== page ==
Departmental Bulletin Paper Human Security’s Coming of Age

Ionescu, Magdalena

(79)  , pp.65 - 82 , 2015-03-31 , 国際基督教大学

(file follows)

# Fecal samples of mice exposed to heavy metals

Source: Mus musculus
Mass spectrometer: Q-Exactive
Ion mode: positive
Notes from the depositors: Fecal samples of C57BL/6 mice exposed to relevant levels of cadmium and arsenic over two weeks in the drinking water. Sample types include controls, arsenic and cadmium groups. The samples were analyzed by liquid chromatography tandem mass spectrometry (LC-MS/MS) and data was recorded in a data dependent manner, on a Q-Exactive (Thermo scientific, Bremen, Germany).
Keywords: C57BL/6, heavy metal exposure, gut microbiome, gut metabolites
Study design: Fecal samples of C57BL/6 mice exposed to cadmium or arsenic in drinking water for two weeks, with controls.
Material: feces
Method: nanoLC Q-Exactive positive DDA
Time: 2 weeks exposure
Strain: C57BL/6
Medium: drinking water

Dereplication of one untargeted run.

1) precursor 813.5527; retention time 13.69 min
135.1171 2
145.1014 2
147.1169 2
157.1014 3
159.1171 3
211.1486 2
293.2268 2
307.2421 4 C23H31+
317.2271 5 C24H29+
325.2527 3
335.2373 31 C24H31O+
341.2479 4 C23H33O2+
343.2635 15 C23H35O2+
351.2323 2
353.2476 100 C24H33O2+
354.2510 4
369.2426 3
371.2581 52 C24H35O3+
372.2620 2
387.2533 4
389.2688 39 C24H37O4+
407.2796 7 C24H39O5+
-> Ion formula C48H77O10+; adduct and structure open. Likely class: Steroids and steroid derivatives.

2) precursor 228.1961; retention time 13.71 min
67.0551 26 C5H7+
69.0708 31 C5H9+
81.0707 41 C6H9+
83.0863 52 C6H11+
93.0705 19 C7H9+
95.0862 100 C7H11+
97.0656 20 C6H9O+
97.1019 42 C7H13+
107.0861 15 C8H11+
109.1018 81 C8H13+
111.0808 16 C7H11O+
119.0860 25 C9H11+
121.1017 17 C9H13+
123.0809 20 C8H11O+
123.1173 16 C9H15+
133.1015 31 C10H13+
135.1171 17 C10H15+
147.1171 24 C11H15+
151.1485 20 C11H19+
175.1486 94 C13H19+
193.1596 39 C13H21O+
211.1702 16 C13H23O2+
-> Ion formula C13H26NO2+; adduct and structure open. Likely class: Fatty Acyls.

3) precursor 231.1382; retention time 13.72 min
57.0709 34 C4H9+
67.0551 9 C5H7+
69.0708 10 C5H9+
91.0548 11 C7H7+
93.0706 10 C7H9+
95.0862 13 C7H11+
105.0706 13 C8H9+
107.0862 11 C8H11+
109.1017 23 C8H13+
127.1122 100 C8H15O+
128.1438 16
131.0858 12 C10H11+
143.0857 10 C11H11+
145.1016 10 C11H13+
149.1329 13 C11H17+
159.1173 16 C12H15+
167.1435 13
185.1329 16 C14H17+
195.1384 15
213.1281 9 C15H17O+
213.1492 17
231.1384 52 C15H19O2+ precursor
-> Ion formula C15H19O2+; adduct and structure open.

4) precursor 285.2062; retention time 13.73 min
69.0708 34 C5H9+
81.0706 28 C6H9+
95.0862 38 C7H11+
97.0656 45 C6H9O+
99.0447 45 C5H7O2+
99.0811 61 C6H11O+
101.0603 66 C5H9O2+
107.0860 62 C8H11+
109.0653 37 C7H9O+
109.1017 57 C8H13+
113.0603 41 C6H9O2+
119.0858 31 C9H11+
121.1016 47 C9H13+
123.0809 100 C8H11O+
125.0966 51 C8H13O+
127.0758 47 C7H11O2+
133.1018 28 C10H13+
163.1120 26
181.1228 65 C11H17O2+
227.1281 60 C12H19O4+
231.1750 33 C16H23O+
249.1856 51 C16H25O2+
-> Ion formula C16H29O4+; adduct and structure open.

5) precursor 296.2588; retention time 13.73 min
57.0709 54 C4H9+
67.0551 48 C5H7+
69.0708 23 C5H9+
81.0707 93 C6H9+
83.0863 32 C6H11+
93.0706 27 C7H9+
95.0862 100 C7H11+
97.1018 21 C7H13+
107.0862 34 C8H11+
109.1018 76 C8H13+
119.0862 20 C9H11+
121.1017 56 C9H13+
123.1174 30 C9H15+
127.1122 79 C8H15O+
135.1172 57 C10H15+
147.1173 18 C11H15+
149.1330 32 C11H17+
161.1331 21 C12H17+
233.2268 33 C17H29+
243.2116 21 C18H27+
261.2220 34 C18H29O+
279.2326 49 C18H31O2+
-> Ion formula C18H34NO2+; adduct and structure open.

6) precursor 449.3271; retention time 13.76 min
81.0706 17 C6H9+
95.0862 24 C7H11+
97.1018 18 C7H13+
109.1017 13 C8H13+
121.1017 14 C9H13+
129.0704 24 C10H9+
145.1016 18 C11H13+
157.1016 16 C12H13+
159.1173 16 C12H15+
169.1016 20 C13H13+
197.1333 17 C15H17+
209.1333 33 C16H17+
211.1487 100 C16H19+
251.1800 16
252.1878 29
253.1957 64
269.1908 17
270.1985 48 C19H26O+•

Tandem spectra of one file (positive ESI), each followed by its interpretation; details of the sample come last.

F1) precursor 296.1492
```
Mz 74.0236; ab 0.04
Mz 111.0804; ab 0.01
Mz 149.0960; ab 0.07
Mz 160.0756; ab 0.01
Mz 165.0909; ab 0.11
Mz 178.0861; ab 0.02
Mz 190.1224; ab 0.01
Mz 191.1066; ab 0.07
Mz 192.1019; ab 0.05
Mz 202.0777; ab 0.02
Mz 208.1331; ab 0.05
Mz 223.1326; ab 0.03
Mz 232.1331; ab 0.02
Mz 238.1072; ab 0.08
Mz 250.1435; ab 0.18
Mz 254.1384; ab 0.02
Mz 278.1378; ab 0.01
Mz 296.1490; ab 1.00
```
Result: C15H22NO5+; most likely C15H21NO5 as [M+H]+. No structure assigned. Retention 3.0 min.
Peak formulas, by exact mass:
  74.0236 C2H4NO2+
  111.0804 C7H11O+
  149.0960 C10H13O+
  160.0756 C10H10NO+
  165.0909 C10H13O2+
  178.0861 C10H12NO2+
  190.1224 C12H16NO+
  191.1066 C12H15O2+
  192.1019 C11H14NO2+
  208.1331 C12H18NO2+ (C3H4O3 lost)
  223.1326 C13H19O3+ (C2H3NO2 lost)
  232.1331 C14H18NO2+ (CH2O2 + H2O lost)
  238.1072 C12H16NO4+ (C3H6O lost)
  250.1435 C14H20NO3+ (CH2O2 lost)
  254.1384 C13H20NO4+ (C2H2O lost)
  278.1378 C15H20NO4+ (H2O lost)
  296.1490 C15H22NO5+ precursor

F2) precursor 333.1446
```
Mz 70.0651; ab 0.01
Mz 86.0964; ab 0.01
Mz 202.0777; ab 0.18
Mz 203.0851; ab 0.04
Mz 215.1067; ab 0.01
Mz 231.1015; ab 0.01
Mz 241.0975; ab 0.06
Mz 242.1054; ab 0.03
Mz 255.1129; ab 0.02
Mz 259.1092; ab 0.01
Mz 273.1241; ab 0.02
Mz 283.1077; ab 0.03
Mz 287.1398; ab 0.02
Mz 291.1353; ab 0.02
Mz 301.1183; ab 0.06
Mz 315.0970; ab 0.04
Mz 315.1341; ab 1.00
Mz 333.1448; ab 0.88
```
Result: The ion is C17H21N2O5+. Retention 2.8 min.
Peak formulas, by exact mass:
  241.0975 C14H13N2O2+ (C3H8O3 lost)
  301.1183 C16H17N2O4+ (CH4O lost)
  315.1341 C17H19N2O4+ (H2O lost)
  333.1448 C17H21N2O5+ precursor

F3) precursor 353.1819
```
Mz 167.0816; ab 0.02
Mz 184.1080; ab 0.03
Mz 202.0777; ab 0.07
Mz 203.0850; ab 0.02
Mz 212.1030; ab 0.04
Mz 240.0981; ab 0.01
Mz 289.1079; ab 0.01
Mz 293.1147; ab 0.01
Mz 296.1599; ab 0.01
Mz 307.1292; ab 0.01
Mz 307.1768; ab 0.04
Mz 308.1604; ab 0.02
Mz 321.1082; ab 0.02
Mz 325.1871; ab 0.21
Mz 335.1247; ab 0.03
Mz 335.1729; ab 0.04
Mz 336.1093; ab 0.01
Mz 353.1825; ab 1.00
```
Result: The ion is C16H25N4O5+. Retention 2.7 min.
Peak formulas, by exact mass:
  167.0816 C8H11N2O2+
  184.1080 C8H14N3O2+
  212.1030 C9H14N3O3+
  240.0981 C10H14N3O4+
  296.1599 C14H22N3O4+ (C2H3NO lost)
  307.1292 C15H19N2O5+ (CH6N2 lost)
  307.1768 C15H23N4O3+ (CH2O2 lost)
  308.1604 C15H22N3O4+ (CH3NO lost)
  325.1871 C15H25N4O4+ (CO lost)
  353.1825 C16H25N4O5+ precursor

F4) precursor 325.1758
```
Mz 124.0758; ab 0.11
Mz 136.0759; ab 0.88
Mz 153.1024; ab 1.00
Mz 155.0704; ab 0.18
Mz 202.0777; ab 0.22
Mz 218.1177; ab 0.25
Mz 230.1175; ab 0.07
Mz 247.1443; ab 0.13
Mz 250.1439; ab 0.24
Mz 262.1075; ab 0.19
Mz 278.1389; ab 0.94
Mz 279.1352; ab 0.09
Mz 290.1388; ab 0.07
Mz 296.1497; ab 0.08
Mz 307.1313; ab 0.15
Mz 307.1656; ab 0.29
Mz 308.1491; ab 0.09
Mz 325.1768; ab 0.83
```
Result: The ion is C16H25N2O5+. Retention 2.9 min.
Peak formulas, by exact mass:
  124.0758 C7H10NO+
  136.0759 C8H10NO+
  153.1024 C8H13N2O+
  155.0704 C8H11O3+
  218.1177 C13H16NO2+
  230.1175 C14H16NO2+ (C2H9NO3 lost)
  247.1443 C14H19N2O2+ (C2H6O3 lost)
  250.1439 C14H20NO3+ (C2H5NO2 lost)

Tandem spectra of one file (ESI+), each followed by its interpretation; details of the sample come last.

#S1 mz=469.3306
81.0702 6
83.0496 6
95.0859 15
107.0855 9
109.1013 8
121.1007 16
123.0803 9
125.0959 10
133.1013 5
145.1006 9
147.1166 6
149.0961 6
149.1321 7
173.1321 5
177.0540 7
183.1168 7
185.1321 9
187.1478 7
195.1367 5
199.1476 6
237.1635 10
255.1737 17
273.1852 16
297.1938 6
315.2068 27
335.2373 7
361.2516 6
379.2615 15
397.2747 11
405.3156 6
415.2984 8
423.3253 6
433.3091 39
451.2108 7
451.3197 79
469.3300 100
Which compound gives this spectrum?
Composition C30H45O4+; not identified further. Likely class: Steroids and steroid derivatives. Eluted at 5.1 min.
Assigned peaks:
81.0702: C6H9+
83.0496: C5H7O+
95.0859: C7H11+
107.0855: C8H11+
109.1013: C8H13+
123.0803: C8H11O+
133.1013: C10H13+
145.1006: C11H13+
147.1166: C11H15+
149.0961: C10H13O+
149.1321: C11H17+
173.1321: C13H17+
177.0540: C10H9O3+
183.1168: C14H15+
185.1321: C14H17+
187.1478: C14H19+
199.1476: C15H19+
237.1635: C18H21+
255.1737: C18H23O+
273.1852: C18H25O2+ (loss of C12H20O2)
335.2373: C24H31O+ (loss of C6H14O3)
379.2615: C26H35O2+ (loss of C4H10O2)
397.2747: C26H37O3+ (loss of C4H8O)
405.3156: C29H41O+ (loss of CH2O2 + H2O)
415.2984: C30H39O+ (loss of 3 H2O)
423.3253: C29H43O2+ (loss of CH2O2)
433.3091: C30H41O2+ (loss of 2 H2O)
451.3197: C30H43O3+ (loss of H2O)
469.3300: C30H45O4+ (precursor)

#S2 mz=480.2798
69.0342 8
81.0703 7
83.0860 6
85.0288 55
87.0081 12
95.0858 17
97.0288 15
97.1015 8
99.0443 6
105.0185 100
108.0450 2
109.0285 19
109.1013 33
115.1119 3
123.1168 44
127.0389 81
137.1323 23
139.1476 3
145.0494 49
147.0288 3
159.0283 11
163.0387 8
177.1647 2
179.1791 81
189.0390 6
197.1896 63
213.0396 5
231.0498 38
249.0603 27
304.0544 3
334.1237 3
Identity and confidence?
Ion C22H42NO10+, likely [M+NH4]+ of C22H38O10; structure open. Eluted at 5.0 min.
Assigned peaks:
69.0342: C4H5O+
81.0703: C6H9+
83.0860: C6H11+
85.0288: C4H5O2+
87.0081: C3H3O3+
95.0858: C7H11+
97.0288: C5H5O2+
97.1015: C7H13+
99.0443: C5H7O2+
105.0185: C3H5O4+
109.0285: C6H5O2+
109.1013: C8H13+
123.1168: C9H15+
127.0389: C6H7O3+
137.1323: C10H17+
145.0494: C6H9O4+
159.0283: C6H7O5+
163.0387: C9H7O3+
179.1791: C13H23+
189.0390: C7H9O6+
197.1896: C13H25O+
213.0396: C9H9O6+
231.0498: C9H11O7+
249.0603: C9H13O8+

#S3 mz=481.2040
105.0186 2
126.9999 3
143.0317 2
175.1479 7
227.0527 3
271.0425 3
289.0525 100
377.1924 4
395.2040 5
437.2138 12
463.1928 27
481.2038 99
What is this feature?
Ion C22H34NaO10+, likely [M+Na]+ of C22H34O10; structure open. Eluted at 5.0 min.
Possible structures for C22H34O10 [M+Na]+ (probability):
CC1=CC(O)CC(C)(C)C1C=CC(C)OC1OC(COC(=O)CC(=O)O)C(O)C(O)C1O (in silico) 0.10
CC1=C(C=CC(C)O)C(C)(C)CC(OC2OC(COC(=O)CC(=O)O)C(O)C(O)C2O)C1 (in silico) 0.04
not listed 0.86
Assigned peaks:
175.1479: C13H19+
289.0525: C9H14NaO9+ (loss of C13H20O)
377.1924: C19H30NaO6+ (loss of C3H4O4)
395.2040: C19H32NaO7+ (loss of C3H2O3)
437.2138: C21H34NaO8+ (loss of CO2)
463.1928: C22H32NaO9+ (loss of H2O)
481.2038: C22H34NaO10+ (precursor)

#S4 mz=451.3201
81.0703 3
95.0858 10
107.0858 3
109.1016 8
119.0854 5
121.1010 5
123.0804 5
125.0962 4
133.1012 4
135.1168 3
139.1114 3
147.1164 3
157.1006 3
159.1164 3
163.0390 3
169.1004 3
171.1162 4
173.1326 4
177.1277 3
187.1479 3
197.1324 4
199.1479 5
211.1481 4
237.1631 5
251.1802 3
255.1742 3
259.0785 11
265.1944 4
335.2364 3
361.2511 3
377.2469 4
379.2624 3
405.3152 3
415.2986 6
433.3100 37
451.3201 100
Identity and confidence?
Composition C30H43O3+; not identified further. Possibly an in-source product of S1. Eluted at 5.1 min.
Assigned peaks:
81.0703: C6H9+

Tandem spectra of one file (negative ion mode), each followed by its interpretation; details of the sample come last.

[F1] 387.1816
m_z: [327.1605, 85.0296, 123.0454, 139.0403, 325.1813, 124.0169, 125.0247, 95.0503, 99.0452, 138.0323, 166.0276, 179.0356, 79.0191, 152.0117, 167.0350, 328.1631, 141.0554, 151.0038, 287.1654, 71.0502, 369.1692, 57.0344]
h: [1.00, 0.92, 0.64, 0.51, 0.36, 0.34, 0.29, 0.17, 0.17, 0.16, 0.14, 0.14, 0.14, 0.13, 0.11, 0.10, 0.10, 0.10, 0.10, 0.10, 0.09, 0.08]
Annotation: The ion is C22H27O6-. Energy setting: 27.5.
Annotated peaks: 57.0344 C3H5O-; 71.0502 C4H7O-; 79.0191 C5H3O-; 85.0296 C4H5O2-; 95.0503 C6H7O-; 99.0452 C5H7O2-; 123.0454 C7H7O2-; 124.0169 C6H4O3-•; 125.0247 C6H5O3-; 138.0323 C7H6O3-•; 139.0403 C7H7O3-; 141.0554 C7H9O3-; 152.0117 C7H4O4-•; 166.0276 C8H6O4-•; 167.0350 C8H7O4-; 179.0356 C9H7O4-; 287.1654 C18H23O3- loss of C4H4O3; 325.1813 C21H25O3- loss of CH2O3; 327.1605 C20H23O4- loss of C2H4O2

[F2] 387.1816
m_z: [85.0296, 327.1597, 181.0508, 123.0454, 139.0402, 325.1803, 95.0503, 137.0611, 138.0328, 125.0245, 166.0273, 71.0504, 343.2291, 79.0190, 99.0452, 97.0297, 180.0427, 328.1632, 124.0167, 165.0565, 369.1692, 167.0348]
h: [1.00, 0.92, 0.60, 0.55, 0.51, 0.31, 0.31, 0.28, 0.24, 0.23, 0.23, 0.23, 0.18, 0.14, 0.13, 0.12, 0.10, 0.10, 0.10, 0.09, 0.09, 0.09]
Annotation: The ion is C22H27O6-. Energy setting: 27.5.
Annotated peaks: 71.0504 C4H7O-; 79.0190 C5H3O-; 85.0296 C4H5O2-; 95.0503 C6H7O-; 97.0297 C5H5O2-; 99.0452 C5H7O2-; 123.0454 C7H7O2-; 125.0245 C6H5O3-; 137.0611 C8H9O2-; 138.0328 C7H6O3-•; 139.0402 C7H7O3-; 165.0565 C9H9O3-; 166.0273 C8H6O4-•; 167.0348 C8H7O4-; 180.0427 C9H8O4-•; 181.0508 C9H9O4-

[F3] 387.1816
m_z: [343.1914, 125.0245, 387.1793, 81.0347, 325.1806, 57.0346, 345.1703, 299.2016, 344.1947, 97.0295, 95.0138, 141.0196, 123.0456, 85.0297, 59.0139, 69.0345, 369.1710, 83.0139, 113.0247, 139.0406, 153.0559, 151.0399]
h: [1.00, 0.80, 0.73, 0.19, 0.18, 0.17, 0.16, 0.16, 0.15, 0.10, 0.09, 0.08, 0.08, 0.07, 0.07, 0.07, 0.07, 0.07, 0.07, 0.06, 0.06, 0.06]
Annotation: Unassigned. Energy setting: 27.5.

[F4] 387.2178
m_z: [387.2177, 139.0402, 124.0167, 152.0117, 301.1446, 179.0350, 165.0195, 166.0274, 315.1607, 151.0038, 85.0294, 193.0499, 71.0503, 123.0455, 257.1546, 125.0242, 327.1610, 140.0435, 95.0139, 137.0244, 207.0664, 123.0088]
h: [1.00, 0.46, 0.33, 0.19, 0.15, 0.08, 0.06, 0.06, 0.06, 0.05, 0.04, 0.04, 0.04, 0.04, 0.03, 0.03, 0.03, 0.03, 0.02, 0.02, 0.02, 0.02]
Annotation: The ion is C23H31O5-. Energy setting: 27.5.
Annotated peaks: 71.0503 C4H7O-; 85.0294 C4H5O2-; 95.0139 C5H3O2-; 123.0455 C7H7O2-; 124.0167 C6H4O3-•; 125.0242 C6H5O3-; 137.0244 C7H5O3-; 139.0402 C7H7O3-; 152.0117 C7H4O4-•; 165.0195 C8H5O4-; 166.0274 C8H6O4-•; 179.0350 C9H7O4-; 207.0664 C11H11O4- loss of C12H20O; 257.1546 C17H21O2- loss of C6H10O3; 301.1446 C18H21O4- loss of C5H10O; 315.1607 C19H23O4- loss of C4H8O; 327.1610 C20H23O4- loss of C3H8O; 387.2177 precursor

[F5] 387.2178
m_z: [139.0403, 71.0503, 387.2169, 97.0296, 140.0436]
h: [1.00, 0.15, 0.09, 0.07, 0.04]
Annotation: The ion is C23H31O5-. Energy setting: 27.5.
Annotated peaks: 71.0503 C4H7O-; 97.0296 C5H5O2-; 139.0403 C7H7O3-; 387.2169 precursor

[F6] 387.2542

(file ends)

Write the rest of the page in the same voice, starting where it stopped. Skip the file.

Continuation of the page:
Ever since it emerged in the context of UNDP two decades ago, human security has been hailed as a new approach to security, capable of challenging the narrow focus and the established assumptions of the traditional concepts of security. The body of cross-disciplinary research and policy practice that has emerged since then has struggled with the challenge of making the concept policy relevant in a way that can lead to real change in the lives of those it seeks to empower. In the process however, by incorporating some of the main assumptions that it was claiming to challenge, human security has lost its “transformative ethos” and has become a tool of hegemonic forces seeking to incorporate challengers and their tools into the structures that justify and facilitate their domination. In criticizing the unidirectionality of the theoretical and practical debate so far, this article argues that, if it is to make a truly meaningful contribution, human security needs to engage with the assumptions it has taken for granted and consequently left out of the debate: the belief that economic development and growth lead to social progress, the lack of focus on the West(7), and the relationship between “humanity” and “security” in the neoliberal age.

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